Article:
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The time taken for a sound to achieve its maximum amplitude. Drums have a fast attack, whereas bowed strings have a slow attack. In compressors and gates, the attack time equates to how quickly the processor can reduce the signal level.
To reduce the signal amplitude or level.
A system used to reduce the amount of data needed to represent some information, such as an audio signal. Lossless audio data reduction systems, (eg. FLAC and ALAC) can fully and precisely reconstruct the original audio data with bit-accuracy, but the amount of data reduction is rarely much more than 2:1. Lossy data audio reduction systems (eg. MPEG, AAC, AC3 and others) permanently discard audio information that is deemed to have been 'masked' by more prominent sounds. The original data can never be retrieved, but the reduction in total data can be considerable (12:1 is common).
Signals in the range of human audio audibility. Nominally 20Hz to 20kHz.
A hardware device which acts as the physical bridge between the computer’s workstation software and the recording environment. An audio interface may be connected to the computer (via USB, Thunderbolt, FireWire, Dante, AVB or other current communication protocols) to pass audio and MIDI data to and from the computer. Audio Interfaces are available with a wide variety of different facilities including microphone preamps, DI inputs, analogue line inputs, ADAT or S/PDIF digital inputs, analogue line and digital outputs, headphone outputs, and so on. The smallest audio interfaces provide just two channels in and out, while the largest may offer 30 or more.
Jointly developed by Celemony and PreSonus in 2011, ARA relates to a data-exchange extension for DAW plug‑ins like AU, VST and RTAS, to pass information relating to an entire track, rather than just about a specific moment in time — such as pitch, tempo, rhythm etc. ARA v2 was announced in 2018 with an extended feature set including integrated undo synchronisation. Most of the popular DAWs are now compatible with ARA v2, but the only plug-ins that use it at present are Melodyne and Revoice Pro.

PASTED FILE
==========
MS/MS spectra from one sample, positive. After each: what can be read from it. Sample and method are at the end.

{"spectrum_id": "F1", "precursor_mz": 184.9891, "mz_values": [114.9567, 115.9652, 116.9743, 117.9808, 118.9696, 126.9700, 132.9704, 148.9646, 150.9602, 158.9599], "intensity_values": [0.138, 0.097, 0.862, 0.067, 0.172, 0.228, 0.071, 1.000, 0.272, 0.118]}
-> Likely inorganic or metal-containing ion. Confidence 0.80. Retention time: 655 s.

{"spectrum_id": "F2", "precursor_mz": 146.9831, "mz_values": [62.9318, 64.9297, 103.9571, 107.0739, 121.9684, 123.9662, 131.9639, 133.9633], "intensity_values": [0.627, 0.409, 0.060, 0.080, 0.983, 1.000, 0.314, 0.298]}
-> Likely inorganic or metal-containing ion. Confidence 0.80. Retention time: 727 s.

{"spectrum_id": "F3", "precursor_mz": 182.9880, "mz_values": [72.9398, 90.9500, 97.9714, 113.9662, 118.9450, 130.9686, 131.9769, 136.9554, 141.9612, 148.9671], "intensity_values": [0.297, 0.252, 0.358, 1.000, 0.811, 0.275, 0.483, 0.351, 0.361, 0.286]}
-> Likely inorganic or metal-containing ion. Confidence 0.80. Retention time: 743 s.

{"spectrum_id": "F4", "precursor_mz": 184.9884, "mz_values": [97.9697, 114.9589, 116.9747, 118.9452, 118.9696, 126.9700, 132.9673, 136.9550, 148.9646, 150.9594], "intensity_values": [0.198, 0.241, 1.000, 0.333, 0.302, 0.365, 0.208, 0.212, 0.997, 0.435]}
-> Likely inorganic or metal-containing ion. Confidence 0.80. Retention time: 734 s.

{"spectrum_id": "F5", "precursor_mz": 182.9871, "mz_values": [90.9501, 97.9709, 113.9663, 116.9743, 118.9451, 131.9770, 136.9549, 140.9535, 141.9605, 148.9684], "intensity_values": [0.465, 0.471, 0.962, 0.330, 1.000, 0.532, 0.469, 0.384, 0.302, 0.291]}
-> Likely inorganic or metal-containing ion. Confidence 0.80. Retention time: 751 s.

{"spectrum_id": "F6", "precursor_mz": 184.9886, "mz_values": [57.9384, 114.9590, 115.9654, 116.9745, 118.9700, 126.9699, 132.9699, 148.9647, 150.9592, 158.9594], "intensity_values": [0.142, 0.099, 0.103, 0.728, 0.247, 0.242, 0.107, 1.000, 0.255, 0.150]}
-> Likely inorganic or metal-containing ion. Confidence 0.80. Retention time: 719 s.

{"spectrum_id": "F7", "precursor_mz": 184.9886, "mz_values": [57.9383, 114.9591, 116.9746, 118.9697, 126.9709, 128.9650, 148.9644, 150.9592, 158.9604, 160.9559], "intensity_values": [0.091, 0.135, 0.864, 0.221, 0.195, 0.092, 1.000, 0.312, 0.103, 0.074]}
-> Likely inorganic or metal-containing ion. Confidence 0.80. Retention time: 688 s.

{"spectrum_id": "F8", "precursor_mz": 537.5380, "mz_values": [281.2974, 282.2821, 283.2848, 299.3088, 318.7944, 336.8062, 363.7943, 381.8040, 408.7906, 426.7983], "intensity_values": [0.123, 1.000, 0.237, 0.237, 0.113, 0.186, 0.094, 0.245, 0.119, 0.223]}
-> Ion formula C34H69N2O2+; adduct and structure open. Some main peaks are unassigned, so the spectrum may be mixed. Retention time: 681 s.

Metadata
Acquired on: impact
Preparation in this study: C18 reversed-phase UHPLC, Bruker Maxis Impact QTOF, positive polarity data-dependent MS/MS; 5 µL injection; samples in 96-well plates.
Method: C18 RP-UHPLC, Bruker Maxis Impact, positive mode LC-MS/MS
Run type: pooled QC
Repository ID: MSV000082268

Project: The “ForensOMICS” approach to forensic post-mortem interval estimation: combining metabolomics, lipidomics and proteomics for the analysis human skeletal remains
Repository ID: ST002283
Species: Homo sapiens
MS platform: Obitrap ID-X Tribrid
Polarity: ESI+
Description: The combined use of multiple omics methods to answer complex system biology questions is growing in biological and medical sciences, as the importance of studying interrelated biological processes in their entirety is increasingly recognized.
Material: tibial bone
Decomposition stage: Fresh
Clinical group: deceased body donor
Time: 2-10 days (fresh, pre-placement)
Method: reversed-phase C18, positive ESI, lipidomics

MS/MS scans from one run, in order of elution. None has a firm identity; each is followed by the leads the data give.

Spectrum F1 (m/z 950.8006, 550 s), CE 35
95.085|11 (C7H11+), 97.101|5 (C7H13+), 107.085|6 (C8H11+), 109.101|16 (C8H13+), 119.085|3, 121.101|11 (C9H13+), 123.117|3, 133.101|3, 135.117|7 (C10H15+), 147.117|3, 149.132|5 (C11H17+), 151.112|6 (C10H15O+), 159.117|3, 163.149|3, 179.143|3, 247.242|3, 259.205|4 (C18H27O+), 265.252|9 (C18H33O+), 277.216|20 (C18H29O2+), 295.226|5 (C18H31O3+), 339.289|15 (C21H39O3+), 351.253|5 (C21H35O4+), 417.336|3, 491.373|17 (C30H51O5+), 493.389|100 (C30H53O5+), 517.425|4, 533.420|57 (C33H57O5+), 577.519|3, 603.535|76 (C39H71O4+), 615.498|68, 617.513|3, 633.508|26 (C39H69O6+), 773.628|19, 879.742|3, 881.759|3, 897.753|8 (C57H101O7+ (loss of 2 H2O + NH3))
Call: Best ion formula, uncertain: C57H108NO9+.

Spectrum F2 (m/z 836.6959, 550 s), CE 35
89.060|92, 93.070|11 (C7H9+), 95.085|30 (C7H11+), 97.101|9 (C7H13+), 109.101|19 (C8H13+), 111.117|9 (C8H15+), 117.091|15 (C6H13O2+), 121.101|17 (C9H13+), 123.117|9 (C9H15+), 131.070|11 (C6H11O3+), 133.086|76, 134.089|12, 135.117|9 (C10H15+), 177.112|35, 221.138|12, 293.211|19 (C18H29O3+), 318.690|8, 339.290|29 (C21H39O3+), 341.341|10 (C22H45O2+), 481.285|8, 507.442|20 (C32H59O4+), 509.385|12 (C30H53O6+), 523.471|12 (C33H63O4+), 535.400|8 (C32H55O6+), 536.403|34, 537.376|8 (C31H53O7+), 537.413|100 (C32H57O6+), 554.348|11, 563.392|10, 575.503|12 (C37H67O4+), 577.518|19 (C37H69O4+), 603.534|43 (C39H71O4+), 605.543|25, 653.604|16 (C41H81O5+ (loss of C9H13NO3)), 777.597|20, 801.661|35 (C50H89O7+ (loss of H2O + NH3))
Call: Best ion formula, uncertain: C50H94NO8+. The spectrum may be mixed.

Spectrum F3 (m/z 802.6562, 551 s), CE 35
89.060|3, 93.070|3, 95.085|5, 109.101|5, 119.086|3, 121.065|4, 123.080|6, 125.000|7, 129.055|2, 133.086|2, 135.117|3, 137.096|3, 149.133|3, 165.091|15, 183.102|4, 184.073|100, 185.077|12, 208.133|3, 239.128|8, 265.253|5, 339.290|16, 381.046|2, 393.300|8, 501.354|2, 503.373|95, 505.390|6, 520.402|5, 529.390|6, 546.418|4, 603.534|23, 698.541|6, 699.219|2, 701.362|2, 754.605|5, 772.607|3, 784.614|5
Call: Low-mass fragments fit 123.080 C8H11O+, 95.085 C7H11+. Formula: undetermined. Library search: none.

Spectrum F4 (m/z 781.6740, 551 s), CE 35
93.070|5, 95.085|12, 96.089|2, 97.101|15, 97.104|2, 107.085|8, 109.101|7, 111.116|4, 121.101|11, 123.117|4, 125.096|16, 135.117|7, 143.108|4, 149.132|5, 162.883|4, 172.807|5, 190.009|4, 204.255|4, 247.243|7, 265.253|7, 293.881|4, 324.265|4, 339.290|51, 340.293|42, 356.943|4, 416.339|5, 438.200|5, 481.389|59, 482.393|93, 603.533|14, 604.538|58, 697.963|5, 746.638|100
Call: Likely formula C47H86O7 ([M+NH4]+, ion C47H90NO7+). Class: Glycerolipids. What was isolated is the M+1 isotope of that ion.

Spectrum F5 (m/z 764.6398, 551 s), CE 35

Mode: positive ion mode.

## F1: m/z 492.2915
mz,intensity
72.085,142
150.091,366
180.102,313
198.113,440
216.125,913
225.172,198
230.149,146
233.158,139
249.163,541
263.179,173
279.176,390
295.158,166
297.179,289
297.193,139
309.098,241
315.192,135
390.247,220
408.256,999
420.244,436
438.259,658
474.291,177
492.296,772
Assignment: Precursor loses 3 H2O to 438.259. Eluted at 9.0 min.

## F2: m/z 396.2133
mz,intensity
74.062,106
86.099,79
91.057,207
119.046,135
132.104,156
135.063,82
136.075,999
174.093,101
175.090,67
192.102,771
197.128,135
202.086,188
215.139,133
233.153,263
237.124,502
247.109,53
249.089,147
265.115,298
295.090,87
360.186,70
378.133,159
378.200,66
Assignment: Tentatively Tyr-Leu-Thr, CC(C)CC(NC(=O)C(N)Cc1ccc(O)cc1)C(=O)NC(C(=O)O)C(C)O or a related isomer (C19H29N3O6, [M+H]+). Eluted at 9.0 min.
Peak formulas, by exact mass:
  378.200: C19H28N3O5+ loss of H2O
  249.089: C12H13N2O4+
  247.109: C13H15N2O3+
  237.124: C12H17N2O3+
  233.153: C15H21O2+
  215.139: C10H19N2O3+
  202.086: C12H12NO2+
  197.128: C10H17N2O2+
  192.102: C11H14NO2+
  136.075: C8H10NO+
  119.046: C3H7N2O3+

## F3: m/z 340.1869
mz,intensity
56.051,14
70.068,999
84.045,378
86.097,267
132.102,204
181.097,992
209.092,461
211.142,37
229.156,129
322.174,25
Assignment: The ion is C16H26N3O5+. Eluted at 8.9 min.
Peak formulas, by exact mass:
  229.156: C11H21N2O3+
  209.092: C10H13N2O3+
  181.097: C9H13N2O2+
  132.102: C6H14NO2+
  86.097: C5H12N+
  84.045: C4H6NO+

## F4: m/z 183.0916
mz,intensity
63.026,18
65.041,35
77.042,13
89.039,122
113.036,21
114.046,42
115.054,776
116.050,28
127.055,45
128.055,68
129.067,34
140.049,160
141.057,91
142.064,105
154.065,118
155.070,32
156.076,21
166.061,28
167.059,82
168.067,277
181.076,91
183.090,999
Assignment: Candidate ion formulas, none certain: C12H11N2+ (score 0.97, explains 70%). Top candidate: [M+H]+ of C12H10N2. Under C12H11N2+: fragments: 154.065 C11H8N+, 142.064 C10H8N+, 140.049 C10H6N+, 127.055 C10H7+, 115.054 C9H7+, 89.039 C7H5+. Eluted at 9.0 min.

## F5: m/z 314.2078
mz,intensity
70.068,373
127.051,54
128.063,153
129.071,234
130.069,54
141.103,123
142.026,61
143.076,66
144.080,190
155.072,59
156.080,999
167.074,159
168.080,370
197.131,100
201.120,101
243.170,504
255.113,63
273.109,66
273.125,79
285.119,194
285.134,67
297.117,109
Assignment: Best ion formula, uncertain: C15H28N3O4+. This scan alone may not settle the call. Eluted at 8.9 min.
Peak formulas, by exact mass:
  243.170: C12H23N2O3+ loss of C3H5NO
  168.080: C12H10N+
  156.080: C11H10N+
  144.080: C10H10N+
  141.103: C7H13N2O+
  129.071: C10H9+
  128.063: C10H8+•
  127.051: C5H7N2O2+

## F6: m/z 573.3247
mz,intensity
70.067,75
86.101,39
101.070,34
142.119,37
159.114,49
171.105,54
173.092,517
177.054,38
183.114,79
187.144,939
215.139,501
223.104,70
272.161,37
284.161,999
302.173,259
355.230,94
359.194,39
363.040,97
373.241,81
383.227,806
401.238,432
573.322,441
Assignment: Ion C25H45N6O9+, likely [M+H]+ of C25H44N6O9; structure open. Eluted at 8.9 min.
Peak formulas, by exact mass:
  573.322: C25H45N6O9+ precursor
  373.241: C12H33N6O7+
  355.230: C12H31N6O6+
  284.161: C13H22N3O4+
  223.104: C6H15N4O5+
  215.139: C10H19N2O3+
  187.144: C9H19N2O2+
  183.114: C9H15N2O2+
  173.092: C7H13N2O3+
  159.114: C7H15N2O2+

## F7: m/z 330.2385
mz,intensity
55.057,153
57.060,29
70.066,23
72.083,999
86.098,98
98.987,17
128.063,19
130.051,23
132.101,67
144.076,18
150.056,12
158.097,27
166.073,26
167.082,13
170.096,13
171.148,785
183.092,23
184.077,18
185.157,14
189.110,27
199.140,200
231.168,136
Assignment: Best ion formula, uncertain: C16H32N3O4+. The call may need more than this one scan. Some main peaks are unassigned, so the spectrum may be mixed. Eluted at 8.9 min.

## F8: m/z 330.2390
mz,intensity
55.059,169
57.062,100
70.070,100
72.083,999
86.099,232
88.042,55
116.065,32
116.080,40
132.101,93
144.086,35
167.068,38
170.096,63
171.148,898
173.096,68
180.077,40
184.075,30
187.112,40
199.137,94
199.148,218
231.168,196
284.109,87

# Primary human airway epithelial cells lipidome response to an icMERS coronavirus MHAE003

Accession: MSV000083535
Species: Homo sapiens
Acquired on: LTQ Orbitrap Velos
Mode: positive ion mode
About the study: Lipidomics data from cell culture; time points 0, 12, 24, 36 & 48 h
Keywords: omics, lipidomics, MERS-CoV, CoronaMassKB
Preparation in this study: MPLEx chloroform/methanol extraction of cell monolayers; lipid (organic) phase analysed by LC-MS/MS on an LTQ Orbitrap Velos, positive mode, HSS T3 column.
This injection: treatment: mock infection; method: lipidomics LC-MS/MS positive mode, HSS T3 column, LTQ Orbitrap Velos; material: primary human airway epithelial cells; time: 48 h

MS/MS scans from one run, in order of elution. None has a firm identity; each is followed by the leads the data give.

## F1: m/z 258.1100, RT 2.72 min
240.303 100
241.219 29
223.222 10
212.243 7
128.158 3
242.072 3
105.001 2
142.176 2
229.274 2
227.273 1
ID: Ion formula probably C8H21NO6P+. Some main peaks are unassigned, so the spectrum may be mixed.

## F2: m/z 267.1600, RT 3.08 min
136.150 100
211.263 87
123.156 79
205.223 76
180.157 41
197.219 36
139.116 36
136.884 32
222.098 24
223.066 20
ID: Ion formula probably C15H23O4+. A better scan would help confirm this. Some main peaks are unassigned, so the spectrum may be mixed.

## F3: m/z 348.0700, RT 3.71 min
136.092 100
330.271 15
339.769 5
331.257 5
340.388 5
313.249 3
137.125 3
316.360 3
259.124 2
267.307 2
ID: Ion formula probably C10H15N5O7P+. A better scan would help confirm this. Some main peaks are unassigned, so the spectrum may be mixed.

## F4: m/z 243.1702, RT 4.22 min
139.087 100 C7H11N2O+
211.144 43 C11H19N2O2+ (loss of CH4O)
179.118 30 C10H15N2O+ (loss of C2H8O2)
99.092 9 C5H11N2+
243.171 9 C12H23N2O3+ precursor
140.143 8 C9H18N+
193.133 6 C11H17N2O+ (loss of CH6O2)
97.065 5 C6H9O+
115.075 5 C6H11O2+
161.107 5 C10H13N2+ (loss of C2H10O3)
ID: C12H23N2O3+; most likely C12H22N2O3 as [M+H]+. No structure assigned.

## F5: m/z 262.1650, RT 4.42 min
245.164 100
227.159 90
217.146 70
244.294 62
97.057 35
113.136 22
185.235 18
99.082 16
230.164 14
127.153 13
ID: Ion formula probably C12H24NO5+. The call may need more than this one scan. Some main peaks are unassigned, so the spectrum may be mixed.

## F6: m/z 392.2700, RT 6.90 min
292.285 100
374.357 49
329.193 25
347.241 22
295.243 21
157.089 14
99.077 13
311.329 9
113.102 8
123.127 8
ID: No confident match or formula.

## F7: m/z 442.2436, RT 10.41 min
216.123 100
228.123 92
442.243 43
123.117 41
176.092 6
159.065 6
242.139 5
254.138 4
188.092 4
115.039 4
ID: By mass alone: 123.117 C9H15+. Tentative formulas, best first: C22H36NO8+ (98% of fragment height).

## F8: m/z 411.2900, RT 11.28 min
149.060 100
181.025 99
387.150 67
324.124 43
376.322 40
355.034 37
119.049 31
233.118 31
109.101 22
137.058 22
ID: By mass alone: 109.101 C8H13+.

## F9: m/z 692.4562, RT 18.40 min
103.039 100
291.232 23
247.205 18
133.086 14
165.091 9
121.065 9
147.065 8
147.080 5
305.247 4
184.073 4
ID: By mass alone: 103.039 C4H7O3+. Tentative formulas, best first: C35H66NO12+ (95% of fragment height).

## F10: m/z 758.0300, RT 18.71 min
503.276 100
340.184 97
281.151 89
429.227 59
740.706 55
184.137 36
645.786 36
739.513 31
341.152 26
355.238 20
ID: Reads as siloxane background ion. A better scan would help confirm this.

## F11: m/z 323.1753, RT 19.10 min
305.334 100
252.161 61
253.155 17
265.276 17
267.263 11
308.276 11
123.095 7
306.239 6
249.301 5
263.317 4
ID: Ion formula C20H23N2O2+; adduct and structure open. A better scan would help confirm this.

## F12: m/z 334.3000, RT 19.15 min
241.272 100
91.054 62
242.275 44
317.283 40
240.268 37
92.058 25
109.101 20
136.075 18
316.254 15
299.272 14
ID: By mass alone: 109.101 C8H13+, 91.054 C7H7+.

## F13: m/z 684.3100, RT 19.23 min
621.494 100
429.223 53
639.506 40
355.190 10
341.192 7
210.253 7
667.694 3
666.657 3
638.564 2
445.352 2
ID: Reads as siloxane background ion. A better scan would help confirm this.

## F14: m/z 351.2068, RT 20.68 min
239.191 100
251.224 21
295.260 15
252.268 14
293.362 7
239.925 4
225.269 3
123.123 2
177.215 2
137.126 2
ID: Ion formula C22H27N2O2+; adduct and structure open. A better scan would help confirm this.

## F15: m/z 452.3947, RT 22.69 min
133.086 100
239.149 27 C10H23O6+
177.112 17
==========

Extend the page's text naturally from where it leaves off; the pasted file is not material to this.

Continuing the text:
A common facility on tape machines or other recording devices that enables specific time points to be stored and recalled. For example, you may store the start of a verse as a locate point ('marker') so that you can get the tape machine or DAW to automatically relocate the start of the verse after you've recorded an overdub.
Dedicated mixer inputs used to add effects to the mix. Aux return channels usually have fewer facilities than normal mixer inputs, such as no EQ and access to fewer auxiliary sends. (cf. Effects Return)
A separate output signal derived from an input channel on a mixing console, usually with the option to select a pre- or post-fader source and to adjust the level. Corresponding auxiliary sends from all channels are bused together before being made available to feed an internal signal processor or external physical output. Sometimes also called effects ('FX') or cue sends.
The alignment of a tape head which references the head gap to the true vertical relative to the tape path. (cf. 'Wrap' and 'Zenith').